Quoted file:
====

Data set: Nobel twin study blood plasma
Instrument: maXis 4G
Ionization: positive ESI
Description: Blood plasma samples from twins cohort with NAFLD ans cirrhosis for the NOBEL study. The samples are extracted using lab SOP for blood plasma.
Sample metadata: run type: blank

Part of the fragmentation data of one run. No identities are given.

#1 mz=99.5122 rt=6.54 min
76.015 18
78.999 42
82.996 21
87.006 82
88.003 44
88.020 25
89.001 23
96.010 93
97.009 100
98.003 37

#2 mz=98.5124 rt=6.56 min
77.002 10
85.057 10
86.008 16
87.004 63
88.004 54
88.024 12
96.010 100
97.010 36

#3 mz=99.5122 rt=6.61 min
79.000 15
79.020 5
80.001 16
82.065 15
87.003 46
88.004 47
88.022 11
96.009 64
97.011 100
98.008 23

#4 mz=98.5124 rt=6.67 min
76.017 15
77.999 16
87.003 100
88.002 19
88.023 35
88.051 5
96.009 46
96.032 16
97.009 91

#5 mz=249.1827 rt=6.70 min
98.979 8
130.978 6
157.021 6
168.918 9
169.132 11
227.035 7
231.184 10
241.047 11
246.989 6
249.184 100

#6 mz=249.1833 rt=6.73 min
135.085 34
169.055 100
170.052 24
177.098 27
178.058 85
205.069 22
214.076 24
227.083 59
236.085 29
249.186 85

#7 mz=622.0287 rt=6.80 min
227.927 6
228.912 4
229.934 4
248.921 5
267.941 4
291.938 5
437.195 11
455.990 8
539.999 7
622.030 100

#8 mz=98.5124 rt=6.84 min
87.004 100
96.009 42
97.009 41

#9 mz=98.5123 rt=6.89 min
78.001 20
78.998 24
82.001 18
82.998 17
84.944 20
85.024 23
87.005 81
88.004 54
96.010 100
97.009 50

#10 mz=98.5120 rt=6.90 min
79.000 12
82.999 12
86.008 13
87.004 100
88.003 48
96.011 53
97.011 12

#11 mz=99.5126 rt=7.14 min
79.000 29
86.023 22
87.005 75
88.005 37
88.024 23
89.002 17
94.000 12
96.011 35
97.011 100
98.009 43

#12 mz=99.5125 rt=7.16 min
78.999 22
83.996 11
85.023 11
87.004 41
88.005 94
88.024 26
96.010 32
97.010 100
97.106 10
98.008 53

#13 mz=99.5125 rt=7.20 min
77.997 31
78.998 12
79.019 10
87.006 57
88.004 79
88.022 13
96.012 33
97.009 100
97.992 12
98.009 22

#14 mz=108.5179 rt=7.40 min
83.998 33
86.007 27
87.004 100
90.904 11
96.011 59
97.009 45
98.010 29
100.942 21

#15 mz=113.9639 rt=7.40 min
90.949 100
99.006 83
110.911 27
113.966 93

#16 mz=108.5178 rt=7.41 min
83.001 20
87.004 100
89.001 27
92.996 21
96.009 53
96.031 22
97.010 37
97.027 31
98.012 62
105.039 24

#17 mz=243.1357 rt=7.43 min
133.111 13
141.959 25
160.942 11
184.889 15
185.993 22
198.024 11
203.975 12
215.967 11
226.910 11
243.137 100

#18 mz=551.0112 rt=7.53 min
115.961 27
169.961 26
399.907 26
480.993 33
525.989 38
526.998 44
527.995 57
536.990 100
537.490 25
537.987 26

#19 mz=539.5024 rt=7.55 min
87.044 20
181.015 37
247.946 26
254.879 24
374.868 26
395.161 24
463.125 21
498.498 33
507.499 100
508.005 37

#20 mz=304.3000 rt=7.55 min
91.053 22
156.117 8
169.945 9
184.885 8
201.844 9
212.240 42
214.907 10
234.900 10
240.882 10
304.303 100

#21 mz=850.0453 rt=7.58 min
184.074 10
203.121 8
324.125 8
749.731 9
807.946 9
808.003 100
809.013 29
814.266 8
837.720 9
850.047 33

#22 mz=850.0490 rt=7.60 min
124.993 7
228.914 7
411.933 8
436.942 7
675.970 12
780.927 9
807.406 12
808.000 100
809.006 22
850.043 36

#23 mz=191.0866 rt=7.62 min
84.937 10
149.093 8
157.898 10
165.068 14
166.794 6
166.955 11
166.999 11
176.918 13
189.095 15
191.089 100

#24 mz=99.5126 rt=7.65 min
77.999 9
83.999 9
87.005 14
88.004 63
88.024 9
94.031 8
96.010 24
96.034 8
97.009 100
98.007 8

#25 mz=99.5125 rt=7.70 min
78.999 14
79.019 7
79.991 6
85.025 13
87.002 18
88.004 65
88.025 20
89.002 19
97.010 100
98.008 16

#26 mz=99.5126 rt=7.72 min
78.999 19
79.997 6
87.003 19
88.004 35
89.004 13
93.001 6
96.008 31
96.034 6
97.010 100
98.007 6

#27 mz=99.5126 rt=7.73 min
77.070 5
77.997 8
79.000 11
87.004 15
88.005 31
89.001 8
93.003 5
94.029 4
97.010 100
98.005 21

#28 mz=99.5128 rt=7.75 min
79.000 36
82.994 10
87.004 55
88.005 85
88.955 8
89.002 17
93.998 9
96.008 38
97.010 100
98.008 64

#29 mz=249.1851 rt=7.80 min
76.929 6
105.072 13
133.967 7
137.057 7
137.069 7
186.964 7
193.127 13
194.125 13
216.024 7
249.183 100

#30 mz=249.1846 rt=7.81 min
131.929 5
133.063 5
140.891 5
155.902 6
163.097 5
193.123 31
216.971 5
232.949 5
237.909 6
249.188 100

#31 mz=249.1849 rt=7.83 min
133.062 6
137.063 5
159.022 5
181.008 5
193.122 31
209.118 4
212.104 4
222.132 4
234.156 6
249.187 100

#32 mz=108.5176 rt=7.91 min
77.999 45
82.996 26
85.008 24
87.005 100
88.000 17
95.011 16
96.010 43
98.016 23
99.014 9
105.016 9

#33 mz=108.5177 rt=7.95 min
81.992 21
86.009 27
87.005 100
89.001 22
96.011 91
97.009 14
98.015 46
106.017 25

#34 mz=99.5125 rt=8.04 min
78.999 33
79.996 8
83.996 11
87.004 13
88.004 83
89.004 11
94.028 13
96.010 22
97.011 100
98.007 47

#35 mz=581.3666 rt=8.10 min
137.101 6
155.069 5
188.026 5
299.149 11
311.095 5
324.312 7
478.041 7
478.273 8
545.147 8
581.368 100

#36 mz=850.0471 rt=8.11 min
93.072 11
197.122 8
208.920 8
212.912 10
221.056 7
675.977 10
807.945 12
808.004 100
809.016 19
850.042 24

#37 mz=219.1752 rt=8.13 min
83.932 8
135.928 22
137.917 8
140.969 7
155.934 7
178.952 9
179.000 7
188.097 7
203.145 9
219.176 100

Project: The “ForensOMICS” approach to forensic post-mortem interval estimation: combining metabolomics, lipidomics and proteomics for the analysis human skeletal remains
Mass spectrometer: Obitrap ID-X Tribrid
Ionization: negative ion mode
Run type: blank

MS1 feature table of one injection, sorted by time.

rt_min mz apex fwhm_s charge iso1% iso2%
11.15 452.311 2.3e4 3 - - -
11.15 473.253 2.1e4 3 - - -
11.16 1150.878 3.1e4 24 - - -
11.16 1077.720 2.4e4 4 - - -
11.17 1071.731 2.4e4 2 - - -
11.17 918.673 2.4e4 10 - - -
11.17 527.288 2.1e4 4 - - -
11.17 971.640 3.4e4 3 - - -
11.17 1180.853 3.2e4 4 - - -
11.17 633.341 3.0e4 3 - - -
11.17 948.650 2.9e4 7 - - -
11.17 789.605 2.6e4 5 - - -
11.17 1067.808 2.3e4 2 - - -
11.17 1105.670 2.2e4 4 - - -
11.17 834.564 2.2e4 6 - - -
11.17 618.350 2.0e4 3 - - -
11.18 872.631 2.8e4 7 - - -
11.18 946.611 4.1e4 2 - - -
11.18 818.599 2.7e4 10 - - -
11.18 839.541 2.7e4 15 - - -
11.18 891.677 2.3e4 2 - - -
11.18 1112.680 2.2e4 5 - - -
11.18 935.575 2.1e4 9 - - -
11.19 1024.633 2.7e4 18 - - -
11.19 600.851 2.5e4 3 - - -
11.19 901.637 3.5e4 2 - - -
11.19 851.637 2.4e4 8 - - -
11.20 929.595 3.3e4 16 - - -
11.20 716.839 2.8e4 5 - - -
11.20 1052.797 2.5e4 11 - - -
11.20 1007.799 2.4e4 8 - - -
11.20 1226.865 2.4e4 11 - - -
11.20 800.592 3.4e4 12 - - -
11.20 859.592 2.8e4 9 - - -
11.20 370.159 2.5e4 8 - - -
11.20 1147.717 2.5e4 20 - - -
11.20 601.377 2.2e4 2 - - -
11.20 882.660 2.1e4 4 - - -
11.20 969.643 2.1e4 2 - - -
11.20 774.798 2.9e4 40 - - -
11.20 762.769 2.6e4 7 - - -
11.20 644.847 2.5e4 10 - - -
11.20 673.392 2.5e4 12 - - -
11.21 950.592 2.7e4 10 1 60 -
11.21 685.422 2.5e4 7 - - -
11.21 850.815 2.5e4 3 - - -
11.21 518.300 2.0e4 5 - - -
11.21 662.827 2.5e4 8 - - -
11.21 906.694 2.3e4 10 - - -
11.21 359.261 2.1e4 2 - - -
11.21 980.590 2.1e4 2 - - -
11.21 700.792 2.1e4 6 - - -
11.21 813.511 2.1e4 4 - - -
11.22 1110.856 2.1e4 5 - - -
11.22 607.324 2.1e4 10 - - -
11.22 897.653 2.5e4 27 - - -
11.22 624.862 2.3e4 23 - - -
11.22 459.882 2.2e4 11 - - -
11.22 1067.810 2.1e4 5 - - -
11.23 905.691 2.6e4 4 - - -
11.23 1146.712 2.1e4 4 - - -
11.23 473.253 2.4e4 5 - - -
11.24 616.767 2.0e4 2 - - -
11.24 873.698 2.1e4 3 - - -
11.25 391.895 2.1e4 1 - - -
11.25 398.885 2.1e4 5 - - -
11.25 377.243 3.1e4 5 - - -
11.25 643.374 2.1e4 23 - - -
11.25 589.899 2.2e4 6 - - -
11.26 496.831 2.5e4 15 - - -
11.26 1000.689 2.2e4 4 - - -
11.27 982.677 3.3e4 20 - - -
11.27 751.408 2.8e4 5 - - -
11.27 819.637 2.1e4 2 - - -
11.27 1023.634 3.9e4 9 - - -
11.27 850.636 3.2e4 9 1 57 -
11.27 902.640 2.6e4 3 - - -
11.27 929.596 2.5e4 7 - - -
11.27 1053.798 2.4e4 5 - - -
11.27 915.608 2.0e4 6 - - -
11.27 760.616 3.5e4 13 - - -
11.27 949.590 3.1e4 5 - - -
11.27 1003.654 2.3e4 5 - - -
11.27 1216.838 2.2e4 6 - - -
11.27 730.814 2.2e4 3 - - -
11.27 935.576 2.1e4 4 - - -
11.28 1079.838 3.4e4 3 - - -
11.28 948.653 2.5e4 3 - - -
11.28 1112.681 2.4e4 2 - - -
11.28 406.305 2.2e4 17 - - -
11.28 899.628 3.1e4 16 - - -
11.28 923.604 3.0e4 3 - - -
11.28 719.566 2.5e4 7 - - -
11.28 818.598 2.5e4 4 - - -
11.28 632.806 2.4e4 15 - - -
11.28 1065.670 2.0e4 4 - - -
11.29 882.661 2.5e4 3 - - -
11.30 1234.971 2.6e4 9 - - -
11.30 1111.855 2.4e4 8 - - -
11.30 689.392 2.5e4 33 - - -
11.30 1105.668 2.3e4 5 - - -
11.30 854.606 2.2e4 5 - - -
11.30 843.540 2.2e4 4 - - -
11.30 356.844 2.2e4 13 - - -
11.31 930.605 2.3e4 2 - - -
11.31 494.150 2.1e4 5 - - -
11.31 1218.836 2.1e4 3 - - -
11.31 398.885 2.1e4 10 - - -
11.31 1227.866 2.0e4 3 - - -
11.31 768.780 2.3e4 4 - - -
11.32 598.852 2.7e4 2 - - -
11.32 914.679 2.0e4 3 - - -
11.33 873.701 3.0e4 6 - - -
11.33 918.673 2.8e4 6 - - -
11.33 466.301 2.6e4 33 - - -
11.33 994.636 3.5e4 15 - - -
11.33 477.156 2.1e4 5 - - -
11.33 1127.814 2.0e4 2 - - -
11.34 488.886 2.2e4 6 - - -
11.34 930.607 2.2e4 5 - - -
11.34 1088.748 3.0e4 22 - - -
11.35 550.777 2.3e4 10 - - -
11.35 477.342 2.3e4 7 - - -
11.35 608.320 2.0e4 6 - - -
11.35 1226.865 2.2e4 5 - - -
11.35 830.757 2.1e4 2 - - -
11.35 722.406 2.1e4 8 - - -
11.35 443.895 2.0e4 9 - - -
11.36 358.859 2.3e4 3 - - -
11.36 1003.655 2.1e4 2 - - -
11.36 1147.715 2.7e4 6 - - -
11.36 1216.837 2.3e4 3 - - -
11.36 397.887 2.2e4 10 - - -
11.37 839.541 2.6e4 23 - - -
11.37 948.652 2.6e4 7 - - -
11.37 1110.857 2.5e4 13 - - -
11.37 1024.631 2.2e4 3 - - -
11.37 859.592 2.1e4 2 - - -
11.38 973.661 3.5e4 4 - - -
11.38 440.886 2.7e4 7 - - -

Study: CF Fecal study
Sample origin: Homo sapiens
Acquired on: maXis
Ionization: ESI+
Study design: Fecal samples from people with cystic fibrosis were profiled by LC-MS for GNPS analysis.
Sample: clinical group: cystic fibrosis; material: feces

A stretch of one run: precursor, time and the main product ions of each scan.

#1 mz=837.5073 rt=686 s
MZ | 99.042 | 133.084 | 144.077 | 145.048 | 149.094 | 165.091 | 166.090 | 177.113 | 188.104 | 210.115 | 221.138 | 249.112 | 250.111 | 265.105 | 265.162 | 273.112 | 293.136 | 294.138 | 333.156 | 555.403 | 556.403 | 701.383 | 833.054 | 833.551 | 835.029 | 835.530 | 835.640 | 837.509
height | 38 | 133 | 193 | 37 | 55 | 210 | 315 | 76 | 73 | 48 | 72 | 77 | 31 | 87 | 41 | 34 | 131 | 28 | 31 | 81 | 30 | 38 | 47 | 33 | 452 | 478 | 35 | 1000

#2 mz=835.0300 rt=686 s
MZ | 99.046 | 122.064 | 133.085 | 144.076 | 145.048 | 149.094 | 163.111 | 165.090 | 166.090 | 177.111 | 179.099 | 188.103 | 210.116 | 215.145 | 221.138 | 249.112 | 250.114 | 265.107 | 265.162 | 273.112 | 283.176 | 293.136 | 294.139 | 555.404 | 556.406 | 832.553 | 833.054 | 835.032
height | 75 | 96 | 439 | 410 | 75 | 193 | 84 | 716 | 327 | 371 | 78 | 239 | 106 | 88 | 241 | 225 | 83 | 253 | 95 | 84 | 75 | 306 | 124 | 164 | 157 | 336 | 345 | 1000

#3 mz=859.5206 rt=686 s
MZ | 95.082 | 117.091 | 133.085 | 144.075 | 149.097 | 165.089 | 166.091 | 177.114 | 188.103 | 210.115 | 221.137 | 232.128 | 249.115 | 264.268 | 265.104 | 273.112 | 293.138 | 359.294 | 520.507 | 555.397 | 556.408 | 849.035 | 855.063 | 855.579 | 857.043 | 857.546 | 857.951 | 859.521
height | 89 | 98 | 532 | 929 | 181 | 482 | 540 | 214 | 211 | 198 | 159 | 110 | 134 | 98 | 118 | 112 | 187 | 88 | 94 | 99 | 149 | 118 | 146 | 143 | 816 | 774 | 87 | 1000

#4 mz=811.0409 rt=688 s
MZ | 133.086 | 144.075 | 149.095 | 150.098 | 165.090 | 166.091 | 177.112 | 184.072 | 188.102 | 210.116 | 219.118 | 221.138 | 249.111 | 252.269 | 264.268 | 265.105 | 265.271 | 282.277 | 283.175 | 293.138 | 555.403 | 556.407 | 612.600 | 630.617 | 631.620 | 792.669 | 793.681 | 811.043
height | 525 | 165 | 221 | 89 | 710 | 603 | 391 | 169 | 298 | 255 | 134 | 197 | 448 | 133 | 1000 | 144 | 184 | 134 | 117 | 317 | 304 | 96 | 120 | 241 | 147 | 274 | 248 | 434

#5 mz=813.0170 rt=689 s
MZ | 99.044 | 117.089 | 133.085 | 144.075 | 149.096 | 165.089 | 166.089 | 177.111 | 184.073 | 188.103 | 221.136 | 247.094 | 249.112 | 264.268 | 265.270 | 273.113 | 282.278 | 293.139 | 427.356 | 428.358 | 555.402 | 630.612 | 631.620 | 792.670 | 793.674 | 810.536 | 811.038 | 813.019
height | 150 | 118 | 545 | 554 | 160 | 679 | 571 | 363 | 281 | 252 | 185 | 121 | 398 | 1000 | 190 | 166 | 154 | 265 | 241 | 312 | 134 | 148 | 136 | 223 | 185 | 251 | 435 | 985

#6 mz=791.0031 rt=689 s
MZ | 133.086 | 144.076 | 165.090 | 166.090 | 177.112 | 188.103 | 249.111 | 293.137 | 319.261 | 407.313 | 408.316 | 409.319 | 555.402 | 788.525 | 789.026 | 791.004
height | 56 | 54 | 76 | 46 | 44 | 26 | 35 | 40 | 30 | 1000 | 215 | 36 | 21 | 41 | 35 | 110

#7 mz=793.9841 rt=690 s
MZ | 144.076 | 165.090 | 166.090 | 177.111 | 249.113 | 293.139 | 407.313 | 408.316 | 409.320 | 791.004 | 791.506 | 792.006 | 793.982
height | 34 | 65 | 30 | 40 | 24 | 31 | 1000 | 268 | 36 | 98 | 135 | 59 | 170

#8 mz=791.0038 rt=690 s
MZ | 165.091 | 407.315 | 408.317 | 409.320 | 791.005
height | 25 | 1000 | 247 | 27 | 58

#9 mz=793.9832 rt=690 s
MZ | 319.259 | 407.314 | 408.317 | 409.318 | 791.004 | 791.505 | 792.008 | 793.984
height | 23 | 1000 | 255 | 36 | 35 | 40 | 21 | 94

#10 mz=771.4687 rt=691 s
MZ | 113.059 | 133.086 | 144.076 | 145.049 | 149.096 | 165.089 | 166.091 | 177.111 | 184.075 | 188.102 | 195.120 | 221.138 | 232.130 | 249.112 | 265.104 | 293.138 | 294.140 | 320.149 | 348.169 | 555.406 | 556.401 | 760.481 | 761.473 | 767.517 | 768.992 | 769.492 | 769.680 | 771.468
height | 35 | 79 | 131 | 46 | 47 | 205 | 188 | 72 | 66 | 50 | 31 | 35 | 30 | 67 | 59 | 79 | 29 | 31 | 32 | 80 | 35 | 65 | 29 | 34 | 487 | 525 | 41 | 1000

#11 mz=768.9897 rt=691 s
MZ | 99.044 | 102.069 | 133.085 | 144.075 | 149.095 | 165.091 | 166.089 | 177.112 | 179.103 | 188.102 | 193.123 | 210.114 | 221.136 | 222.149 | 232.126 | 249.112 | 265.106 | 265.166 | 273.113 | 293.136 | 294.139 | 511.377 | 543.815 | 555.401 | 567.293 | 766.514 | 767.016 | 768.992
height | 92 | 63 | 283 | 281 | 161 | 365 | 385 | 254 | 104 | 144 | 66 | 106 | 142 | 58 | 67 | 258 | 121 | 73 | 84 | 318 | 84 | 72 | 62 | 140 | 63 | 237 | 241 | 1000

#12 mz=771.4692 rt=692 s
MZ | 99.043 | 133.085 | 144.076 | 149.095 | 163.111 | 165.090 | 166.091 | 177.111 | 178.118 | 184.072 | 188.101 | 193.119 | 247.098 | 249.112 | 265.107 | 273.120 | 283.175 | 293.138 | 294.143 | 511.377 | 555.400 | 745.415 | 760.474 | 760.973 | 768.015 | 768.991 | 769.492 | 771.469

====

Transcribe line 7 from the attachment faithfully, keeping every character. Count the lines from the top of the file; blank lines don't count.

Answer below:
#1 mz=99.5122 rt=6.54 min